Friday, May 10, 2013
Lady 2 Soothe provided the inspiration for this article with the following comment about Shellie Zimmeerman and her Fifth Amendment right to remain silent.
Does anyone know if this is true?
Legally, as GZ’s wife she could take the 5th.
However, if she takes that 5th she has to take the 5th for every single question they ask because if she even answers one question, just one, the protection of the 5th is gone. Which means, she would then have to answer every question she took the 5th on previously.
Here is my answer:
Pursuant to the Fifth Amendment, she can refuse to answer any question, if she believes that her answer might tend to incriminate her.
Since she is represented by counsel in a pending criminal case, her lawyer will probably be at her side to advise her whether to assert the 5th and refuse to answer.
She would not waive the 5th by answering just one question, or even several. She can assert it at any time, but if she were to assert it to avoid cross examination regarding a matter that she had testified about on direct examination, for example, the judge would remedy the situation upon request by striking her testimony and ordering the jury to disregard it.
Given the pending perjury charge and her potential criminal liability for aiding and abetting her husband to conceal the commission of the murder, we can reasonably expect her to refuse to answer any questions that delve into those matters. Therefore, I do not realistically see her being called to the stand. I will add parenthetically that it’s improper for a lawyer to call a witness to the stand to provoke the witness into taking the 5th in front of the jury. Where there is any reasonable likelihood that a witness will take the 5th, or should consult with a lawyer about taking the 5th before answering, a judge will not allow the examination to begin in the presence of the jury. Instead, she will excuse the jury and allow counsel to proceed with questions. If the witness asserts the 5th at some point, the judge will terminate the inquiry and prohibit the witness from testifying.
Shellie will no doubt appear with her lawyer who will likely advise Judge Nelson that he has advised Shellie to assert the 5th to all questions except her name and relationship to the defendant. Since she clearly has a valid reason to assert the 5th, I expect Judge Nelson will excuse her from testifying.
However, there is one legitimate way to prevent her from taking the 5th and Bernie de la Rionda has the power to do it. Since they both want something from each other, they can play let’s make a deal. For example, he could offer to dismiss the perjury charge, if she agrees to testify truthfully for the prosecution. The feds have written the playbook and all he needs to do is follow it. Here’s the way it works.
The agreement would have to be conditioned on her voluntarily submitting to an interview and polygraph test, if requested, to determine if she answered questions truthfully. He also would have to promise her use immunity for any information that she discloses in the interview and at trial, if he calls her to the stand. Use immunity means he could not use anything she said during the interview or the trial, so long as she tells the truth. Because of the use-immunity promise, Shellie would no longer be in danger of incriminating herself, if she cooperates and testifies. That means she could not assert the 5th and refuse to answer.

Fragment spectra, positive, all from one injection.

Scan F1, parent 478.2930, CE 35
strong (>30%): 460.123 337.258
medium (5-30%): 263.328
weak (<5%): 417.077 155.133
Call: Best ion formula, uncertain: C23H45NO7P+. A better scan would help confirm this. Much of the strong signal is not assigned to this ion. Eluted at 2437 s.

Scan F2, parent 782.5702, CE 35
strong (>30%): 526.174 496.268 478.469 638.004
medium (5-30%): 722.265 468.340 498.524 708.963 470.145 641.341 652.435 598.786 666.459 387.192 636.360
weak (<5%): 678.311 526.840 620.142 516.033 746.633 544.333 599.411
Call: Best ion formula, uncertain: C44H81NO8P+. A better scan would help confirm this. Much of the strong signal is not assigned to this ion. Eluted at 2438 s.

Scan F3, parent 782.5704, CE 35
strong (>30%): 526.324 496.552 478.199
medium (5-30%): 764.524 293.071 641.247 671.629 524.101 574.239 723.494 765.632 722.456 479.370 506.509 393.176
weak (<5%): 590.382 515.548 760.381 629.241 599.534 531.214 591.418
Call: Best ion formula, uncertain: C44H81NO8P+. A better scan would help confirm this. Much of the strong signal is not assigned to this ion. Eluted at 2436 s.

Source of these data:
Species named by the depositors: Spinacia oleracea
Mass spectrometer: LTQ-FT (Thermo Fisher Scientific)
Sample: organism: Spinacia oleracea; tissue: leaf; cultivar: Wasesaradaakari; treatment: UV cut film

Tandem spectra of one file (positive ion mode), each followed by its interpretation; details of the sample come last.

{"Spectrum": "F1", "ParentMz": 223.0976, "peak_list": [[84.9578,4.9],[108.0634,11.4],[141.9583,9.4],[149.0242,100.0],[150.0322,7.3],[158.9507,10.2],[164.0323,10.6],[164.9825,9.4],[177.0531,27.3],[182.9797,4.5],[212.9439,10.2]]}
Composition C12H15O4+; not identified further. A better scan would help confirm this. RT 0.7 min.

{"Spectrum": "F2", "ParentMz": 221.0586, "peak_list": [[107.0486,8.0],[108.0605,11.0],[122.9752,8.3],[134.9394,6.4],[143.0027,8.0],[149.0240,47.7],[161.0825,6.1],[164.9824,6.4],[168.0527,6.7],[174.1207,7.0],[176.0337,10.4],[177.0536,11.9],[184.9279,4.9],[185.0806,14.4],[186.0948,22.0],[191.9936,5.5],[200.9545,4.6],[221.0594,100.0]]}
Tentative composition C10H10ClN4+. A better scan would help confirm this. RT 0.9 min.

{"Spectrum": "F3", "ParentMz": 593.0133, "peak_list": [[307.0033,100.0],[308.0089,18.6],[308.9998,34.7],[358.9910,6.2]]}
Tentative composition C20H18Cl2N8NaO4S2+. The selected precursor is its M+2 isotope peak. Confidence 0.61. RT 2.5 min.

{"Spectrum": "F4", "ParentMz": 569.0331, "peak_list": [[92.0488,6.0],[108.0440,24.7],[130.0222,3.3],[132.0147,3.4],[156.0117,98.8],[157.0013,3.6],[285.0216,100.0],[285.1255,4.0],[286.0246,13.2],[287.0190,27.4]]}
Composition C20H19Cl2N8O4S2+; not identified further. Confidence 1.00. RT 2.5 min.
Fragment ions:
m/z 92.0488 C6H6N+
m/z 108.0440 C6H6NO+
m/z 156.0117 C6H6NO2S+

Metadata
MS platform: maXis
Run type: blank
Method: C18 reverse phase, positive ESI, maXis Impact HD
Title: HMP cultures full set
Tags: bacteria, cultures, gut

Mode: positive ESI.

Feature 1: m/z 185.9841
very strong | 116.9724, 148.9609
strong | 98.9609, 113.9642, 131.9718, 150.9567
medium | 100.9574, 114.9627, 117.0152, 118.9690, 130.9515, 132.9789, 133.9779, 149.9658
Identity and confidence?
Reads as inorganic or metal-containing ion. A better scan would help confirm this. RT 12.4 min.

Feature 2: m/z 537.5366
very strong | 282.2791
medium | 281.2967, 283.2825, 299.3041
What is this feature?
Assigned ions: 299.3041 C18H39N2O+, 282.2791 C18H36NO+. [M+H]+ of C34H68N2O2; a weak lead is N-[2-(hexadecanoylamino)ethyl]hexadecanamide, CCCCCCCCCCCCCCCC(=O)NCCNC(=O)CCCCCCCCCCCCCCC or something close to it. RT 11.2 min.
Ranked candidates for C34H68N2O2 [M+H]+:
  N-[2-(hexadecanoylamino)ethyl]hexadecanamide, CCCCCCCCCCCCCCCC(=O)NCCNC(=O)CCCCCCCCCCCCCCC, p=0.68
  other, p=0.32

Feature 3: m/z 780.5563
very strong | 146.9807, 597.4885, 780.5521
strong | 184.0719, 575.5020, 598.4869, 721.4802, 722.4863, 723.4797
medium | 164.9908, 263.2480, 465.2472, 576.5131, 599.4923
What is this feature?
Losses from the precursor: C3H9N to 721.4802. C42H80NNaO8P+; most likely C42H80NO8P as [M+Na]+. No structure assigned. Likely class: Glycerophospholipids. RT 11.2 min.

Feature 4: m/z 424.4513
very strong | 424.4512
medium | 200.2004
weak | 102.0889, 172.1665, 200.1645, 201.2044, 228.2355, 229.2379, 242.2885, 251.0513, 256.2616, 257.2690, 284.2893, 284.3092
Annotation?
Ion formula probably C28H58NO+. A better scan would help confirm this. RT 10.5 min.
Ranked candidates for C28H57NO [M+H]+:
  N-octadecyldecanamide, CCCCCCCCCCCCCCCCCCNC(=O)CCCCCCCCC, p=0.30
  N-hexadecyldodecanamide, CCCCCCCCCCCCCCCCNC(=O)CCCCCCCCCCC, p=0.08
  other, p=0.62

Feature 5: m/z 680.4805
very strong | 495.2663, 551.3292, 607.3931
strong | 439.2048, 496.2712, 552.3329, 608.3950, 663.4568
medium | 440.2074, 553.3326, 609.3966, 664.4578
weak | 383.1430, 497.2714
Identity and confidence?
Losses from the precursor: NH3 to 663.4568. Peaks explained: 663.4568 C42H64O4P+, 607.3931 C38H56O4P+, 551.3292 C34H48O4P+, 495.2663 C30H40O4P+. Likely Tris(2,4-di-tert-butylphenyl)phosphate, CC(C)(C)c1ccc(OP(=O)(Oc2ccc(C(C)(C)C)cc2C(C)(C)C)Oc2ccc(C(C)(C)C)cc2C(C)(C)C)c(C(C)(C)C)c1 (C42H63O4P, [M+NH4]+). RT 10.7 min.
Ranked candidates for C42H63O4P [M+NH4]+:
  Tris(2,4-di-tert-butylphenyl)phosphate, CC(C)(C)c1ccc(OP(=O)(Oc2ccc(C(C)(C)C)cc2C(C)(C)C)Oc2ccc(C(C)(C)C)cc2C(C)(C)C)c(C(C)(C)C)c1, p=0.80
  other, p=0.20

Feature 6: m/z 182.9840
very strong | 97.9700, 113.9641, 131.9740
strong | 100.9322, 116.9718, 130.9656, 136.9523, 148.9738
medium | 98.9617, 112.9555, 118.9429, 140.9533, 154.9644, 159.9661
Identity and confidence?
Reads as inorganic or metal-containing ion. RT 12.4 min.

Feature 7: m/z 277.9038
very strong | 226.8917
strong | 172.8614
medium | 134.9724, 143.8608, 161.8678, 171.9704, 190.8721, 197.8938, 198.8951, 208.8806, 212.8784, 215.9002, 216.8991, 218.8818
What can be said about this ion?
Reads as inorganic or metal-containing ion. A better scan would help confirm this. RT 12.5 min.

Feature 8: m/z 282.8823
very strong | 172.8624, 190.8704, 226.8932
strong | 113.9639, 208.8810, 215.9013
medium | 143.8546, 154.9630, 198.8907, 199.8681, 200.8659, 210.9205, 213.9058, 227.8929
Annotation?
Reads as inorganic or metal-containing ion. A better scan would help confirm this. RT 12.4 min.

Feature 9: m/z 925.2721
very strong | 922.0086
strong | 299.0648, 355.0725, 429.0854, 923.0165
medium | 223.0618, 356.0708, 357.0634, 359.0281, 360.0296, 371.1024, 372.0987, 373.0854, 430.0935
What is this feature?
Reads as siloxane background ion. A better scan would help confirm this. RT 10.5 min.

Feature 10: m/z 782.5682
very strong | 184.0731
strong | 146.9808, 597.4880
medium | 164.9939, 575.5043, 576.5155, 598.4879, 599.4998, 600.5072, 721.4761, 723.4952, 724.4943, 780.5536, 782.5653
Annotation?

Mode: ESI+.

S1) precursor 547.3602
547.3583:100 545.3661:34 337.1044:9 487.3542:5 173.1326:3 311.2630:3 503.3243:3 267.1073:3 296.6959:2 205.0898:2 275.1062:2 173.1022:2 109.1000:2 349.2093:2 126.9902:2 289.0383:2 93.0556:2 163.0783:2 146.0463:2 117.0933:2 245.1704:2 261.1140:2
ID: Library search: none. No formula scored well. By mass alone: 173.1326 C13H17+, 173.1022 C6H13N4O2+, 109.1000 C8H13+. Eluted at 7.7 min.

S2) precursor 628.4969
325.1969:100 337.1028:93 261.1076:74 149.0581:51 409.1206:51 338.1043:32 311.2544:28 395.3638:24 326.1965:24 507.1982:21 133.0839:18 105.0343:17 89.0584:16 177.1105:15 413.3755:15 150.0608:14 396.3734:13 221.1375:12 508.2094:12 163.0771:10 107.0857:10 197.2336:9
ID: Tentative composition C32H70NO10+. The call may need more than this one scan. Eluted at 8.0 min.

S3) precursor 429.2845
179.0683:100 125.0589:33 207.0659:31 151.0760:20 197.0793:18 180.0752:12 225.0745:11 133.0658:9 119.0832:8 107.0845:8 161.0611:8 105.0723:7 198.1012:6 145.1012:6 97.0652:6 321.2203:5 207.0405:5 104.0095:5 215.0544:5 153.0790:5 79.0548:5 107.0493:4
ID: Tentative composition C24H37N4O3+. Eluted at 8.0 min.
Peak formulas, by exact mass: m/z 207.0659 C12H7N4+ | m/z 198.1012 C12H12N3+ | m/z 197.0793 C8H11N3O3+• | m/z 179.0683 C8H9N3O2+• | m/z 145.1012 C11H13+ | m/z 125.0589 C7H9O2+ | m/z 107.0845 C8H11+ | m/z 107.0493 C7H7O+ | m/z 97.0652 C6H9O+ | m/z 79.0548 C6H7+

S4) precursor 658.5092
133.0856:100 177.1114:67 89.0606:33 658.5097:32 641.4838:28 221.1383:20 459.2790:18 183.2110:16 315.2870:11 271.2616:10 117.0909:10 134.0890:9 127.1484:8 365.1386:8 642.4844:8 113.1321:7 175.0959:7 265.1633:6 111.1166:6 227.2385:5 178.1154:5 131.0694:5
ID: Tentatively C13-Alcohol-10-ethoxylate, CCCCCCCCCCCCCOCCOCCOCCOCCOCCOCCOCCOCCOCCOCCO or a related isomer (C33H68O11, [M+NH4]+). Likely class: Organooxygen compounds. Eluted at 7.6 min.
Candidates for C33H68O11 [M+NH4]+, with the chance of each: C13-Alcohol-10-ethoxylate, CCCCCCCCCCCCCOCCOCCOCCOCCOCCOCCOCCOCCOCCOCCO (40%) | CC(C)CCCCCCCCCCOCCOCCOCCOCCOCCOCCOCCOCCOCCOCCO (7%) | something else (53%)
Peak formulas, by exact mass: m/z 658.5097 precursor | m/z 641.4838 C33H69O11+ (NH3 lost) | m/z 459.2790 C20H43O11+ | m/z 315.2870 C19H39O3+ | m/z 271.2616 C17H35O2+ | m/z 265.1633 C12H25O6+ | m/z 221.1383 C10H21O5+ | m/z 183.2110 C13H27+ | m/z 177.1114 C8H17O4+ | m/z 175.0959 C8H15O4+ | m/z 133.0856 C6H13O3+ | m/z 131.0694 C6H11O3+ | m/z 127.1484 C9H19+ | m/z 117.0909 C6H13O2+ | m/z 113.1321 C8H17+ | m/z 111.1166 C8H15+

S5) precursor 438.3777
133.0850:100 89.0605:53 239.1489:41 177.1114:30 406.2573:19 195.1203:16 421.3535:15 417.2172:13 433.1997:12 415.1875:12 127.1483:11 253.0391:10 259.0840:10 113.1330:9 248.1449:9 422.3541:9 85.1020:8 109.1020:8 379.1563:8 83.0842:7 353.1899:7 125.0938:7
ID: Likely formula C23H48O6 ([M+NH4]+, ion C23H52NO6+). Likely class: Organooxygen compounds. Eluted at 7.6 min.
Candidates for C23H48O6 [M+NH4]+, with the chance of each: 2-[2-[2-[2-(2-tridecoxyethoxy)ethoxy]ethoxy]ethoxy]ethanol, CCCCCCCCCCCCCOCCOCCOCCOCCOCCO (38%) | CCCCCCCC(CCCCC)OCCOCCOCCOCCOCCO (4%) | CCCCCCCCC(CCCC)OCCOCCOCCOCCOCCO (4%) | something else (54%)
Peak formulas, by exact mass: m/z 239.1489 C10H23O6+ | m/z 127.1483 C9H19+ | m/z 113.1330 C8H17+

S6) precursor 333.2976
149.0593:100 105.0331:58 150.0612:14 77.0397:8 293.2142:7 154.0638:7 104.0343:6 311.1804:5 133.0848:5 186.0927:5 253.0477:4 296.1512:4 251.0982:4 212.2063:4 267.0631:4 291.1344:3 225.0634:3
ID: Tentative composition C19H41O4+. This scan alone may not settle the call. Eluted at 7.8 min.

That still leaves the issue of the husband-wife privilege. Boar de Laze, Searching Mind and I have about beaten that issue to death without reaching agreement. BDL believes the defendant can prevent her from testifying against him by claiming the privilege. SM and I believe the privilege may not apply, if the testifying spouse (Shellie) is an uncharged coconspirator with her husband in a plot to conceal the commission of the murder and to evade prosecution by fleeing the jurisdiction.
It would make little sense for BDLR to play let’s make a deal with Shellie Zimmerman, if the defendant can prevent her from testifying against him. Therefore, he will not open the bidding unless he is certain that the privilege will not apply.
Finally, BDLR is an apex predator, not Santa Clause. He is not likely to seek Shellie’s cooperation or accept it, if offered, unless he believes that he needs it to convict the defendant. Allowing her to skate on a slam-dunk perjury charge without getting something that he needs in return is not going to happen. Keep in mind, however, that because they must prove their cases beyond a reasonable doubt, prosecutors fear they must prove their cases beyond all doubt to be on the safe side. Having Shellie as a backup insurance policy to help disprove self-defense beyond a reasonable doubt has to have some value even if she would be ab admitted perjurer.
I have give a lot of thought to this issue and as usual when I am in doubt, I come back to a fundamental rule, Keep It Simple, Stupid. The prosecution has the phone logs for the defendant’s calls as well as his text messages and emails. I’m pretty certain they contain devastating evidence. If that’s true, I would recommend not playing let’s make a deal with Shellie. Lying to the court while under oath at a bail hearing regarding a material matter is a serious matter. As a matter of principle, people who commit that crime should not be permitted to walk away without consequence because they frustrate and often defeat the truth finding process that is so essential to the due administration of justice and the legitimacy of our courts.